Welcome to the 2009 Casual Gardener “Get It Garden” Challenge!! The challenge: create a garden that makes a difference in your life and your community, then share it with The Casual Gardener readers.
Native American Indians were able to domesticate several important crops including corn, beans, and squash. There is an Iroquois legend which states that these plants are three loving sisters who only grow and thrive together. This is actually a marvelously sustainable planting combination which helps provide long-term soil fertility and a handsome food crop simultaneously.
Planting a Three Sisters Garden has been a gardening dream of mine for some time as I love the idea of being able to grow a lot of food in a small amount of space while being connected to a little bit of our American history. This year I found a full sun spot in my shared easement public garden area to finally live my dream.
Each sister works in a unique way to help support the other. Corn is a perfect pole for the bean vines to climb. Beans add nitrogen to the soil from their roots. Squash plants then become a living mulch keeping weeds away and providing a way to hold soil moisture.
My primary concern in planting the three sisters is ensuring the the plants do not become a giant mess of vines which overwhelm the corn and that there is enough corn for adequate pollination. To do this you will need a 10 X 10 space and plant at least eight stalks of corn.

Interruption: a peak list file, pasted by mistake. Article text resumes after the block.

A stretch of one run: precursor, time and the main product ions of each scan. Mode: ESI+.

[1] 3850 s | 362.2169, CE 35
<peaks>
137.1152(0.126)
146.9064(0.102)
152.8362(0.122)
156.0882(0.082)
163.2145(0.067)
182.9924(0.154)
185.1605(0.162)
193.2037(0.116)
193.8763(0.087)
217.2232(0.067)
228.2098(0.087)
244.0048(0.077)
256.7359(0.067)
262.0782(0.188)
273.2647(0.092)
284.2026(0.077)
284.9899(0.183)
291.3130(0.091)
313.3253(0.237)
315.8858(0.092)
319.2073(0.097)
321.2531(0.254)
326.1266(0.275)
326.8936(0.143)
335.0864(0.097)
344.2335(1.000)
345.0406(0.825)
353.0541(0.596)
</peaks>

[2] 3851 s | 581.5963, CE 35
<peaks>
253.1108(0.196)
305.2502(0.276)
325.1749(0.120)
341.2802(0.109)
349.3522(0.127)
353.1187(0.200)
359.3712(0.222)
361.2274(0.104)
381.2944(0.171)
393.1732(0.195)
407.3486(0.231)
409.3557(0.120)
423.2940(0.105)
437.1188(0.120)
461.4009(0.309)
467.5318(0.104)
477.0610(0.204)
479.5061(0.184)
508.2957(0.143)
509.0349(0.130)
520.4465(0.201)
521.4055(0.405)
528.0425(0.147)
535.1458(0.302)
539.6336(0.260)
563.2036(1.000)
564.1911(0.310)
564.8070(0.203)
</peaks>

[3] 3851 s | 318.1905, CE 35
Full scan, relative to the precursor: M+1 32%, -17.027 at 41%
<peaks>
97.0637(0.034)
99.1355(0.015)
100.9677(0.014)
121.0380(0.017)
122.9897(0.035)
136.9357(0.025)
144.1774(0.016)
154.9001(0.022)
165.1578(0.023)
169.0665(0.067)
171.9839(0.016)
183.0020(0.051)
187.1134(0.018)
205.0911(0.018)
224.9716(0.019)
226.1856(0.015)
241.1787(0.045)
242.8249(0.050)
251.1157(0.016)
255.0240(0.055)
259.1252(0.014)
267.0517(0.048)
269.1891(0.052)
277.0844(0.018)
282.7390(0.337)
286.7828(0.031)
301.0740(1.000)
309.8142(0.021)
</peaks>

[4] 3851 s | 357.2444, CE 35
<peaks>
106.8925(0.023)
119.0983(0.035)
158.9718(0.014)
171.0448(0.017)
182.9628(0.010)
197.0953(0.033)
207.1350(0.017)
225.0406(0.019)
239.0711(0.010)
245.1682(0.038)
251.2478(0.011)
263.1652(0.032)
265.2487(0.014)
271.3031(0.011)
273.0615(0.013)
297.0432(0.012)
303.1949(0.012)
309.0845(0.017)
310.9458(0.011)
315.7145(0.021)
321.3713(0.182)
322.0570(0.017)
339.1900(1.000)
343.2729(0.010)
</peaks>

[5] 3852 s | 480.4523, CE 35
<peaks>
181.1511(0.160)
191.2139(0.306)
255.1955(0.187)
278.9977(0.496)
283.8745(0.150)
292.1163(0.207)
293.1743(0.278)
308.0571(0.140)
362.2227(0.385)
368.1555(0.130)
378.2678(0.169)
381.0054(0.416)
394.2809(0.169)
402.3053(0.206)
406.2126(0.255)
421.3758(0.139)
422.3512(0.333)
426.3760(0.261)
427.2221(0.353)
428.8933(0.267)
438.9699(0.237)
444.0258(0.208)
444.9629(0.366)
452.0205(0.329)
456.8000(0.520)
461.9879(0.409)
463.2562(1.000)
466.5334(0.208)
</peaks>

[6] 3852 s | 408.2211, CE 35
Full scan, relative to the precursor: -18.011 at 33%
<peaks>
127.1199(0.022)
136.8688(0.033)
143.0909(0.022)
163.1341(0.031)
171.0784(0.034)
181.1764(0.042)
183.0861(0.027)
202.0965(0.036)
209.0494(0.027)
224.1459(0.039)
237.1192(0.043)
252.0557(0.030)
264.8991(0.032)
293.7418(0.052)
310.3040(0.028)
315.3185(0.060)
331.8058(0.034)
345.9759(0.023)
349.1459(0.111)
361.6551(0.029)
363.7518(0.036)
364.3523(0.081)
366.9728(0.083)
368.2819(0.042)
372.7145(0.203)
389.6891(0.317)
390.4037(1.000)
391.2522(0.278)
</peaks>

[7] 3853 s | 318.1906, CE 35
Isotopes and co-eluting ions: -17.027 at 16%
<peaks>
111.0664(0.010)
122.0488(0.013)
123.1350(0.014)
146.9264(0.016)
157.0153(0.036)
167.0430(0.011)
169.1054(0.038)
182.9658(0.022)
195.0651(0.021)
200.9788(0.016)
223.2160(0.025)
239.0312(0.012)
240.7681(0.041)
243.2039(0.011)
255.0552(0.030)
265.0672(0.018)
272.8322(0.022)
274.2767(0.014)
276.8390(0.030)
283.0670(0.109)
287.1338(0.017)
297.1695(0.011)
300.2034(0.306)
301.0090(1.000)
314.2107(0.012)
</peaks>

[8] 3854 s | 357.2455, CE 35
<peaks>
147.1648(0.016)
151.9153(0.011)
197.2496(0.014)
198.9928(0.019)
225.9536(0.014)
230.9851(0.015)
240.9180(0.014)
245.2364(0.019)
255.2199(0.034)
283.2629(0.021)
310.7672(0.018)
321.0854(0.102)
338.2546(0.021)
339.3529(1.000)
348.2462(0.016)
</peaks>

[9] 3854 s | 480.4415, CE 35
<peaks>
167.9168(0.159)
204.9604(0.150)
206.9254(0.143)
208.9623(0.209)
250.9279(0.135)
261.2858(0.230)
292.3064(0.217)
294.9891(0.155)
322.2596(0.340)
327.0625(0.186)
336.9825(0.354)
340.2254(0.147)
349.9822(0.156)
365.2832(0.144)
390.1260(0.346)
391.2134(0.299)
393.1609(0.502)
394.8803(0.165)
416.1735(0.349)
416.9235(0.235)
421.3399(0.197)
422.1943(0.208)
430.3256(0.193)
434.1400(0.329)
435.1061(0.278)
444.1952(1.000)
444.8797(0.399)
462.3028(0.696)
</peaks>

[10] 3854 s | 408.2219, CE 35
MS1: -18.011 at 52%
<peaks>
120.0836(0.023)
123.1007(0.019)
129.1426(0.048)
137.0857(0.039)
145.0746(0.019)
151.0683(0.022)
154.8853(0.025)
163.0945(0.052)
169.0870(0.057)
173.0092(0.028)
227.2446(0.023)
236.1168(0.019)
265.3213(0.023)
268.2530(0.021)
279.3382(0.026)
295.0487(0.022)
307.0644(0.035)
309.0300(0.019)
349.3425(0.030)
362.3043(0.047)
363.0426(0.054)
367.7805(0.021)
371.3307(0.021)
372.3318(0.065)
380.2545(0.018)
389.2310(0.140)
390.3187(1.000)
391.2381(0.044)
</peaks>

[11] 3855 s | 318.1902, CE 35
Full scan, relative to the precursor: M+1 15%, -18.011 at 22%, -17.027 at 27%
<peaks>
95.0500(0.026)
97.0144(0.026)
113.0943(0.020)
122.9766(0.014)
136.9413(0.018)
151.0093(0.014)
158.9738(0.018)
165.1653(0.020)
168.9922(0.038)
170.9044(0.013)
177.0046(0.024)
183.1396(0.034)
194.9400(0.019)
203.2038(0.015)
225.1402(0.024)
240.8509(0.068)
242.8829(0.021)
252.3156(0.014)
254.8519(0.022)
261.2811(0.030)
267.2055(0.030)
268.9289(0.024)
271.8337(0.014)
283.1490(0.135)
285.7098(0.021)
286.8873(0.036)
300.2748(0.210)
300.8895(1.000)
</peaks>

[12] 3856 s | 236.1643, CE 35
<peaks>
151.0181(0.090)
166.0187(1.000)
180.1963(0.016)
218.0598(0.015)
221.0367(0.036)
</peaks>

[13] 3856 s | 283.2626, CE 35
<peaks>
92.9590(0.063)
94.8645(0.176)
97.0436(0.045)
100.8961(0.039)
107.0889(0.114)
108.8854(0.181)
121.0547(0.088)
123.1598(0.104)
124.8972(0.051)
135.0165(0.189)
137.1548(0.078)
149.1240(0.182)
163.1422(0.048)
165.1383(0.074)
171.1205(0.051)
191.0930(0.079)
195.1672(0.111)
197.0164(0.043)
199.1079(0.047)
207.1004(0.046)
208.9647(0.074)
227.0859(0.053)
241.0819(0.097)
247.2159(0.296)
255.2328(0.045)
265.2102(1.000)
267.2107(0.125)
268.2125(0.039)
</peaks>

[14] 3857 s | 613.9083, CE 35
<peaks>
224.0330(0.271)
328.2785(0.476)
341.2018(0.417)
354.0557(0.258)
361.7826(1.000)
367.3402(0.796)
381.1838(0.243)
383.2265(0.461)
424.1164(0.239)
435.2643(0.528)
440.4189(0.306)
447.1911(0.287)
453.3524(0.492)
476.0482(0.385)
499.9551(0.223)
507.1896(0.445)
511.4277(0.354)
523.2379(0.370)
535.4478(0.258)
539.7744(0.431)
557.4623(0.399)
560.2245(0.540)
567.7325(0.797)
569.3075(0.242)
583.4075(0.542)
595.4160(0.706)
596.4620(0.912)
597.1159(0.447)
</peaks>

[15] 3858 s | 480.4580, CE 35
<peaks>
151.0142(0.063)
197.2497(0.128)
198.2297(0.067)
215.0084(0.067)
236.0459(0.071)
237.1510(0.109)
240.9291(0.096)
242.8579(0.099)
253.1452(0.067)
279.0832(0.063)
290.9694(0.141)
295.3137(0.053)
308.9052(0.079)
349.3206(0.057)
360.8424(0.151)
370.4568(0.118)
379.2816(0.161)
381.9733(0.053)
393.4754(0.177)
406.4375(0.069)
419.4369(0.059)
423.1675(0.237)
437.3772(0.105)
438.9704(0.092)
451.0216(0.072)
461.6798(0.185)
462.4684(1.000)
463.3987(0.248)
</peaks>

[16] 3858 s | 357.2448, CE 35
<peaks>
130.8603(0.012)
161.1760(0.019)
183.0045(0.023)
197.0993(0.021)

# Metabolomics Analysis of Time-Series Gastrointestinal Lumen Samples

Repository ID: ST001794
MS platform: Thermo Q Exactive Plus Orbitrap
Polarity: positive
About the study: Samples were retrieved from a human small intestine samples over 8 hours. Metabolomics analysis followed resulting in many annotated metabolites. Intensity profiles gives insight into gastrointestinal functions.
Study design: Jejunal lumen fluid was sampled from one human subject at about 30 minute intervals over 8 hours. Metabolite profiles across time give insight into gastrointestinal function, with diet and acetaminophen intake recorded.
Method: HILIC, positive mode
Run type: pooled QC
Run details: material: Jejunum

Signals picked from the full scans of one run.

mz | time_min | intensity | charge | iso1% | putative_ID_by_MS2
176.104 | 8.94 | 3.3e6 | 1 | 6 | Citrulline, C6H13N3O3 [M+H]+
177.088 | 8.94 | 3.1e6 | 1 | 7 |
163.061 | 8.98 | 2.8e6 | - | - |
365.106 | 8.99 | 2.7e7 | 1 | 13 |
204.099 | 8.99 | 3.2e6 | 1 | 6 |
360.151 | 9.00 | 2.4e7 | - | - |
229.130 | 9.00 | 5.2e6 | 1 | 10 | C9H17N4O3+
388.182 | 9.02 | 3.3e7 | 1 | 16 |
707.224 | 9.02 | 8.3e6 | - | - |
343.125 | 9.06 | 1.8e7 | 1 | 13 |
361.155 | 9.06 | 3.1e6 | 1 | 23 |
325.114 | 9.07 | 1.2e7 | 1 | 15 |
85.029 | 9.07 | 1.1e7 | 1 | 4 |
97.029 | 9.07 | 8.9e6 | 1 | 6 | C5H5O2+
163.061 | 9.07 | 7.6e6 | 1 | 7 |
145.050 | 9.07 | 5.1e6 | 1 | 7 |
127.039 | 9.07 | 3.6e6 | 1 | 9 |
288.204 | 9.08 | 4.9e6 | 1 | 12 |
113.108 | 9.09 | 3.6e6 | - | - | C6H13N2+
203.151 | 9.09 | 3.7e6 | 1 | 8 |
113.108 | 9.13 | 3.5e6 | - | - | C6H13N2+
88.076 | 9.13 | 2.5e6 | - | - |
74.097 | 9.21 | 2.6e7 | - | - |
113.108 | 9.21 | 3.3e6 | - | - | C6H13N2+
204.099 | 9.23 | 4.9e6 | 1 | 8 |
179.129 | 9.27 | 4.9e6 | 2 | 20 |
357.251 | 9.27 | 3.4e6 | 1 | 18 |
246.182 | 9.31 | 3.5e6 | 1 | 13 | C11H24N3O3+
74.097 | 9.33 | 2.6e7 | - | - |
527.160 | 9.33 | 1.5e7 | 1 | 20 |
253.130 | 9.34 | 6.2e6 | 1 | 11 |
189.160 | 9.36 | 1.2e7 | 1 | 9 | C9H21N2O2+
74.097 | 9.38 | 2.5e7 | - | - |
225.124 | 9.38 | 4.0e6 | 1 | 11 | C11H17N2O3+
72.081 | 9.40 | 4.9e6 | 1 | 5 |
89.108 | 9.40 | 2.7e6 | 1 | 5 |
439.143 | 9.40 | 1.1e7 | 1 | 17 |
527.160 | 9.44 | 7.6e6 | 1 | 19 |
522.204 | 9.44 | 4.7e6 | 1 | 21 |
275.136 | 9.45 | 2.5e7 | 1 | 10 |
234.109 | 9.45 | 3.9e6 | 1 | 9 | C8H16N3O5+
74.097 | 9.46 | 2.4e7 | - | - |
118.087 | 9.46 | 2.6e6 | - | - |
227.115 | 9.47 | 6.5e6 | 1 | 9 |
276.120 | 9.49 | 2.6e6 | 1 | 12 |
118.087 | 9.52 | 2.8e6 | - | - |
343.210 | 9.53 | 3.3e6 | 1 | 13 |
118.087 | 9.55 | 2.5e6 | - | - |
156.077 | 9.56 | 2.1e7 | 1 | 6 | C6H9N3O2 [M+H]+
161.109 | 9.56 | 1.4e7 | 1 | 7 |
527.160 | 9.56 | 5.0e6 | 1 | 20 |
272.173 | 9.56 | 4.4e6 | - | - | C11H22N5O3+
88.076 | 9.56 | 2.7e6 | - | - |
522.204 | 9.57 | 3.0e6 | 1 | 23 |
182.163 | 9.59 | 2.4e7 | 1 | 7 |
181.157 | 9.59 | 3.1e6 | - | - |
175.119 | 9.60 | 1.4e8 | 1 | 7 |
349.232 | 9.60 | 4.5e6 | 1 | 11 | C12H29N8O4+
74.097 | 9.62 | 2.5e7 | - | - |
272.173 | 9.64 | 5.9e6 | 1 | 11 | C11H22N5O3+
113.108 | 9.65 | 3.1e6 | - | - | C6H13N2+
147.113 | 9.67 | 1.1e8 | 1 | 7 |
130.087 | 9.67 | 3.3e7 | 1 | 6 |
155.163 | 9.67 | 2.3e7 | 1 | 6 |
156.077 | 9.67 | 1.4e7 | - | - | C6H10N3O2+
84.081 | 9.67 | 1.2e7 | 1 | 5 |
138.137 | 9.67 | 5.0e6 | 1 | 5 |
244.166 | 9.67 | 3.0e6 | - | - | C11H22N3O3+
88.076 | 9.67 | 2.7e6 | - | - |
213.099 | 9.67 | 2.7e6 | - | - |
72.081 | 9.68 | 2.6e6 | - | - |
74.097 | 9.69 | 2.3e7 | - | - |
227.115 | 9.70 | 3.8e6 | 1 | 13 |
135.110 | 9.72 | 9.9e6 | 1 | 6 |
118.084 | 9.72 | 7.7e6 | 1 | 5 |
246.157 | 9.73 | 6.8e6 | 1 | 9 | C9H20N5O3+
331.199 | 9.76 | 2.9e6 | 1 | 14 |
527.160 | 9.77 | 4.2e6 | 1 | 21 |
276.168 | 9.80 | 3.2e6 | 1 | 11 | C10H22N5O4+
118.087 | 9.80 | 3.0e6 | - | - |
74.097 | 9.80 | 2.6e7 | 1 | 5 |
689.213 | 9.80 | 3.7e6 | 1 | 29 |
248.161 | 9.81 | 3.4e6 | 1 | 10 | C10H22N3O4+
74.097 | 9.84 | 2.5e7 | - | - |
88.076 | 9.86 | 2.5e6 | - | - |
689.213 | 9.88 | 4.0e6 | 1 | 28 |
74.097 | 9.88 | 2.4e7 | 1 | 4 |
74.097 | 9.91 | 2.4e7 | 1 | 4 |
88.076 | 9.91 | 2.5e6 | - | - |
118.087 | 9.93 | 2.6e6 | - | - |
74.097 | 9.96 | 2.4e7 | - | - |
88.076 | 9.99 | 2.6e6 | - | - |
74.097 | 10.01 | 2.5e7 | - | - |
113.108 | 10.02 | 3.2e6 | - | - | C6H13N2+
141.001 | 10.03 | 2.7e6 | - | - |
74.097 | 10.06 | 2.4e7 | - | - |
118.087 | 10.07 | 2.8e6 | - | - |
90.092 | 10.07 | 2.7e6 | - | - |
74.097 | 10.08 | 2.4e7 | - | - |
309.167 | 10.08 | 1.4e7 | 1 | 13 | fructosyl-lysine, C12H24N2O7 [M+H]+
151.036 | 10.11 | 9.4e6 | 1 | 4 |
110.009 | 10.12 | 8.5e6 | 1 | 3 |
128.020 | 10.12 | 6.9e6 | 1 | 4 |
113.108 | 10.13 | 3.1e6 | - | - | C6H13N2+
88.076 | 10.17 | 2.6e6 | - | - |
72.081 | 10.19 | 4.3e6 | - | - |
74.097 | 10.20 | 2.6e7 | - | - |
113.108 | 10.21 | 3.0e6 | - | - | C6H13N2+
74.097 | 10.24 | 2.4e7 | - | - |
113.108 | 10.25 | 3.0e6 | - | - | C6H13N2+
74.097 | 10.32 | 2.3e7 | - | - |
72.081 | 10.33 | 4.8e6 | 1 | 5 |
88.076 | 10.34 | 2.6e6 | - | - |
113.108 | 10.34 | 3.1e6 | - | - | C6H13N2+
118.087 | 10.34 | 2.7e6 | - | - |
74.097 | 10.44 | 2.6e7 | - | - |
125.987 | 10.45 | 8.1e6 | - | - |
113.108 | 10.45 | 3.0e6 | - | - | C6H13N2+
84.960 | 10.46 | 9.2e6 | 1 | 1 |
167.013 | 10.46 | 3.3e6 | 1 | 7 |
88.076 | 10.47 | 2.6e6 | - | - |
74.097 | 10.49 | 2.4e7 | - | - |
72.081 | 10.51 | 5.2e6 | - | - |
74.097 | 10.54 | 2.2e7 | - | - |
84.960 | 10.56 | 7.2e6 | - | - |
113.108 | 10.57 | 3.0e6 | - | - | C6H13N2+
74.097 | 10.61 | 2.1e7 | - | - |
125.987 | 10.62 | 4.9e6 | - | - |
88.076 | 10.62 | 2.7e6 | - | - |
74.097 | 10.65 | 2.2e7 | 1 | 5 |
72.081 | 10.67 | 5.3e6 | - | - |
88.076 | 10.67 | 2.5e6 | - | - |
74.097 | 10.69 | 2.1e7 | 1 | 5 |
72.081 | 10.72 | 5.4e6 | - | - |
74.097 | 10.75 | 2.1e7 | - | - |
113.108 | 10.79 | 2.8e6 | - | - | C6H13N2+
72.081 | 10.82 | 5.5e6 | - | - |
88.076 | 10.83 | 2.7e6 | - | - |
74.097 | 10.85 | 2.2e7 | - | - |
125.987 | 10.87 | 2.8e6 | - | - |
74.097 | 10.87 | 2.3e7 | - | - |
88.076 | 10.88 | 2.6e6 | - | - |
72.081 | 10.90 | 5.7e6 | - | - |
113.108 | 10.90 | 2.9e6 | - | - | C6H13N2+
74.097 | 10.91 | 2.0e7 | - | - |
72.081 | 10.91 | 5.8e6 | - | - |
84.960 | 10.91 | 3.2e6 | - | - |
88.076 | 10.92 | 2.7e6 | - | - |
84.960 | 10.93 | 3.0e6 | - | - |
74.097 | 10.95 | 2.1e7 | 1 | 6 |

Plant your garden in an area which receives at least six to eight hours of direct sunlight daily. Since corn is a heavy feeder, amend the soil with compost or aged manure (I used rotted buffalo manure as a historical tribute) the first year. Nitrogen from your beans will not be available to the corn until next year. Some people plant the corn in rows, while some observe a more traditional approach of planting in one large mound with the corn encircling the squash area. I chose to do it the large mound way.
In a perfect world, it would be best to plant the corn first, followed three weeks later by the beans and squash. I did not have that timing luxury due to my travel schedule this year, so have planted them all together and will protect the corn seedings from being overwhelmed by the beans and squash with a protective covering until the corn is strong enough to hold the bean vines.
In the video above you can see the process I followed. My daughter and mother-in-law pitched in to help. Hopefully we will be rewarded by lots of delicious veggies at the end of the season.
Try growing a garden utilizing a traditional technique like the Three Sisters Garden uses. Let me know what techniques you are using this season – write in and tell me all about it.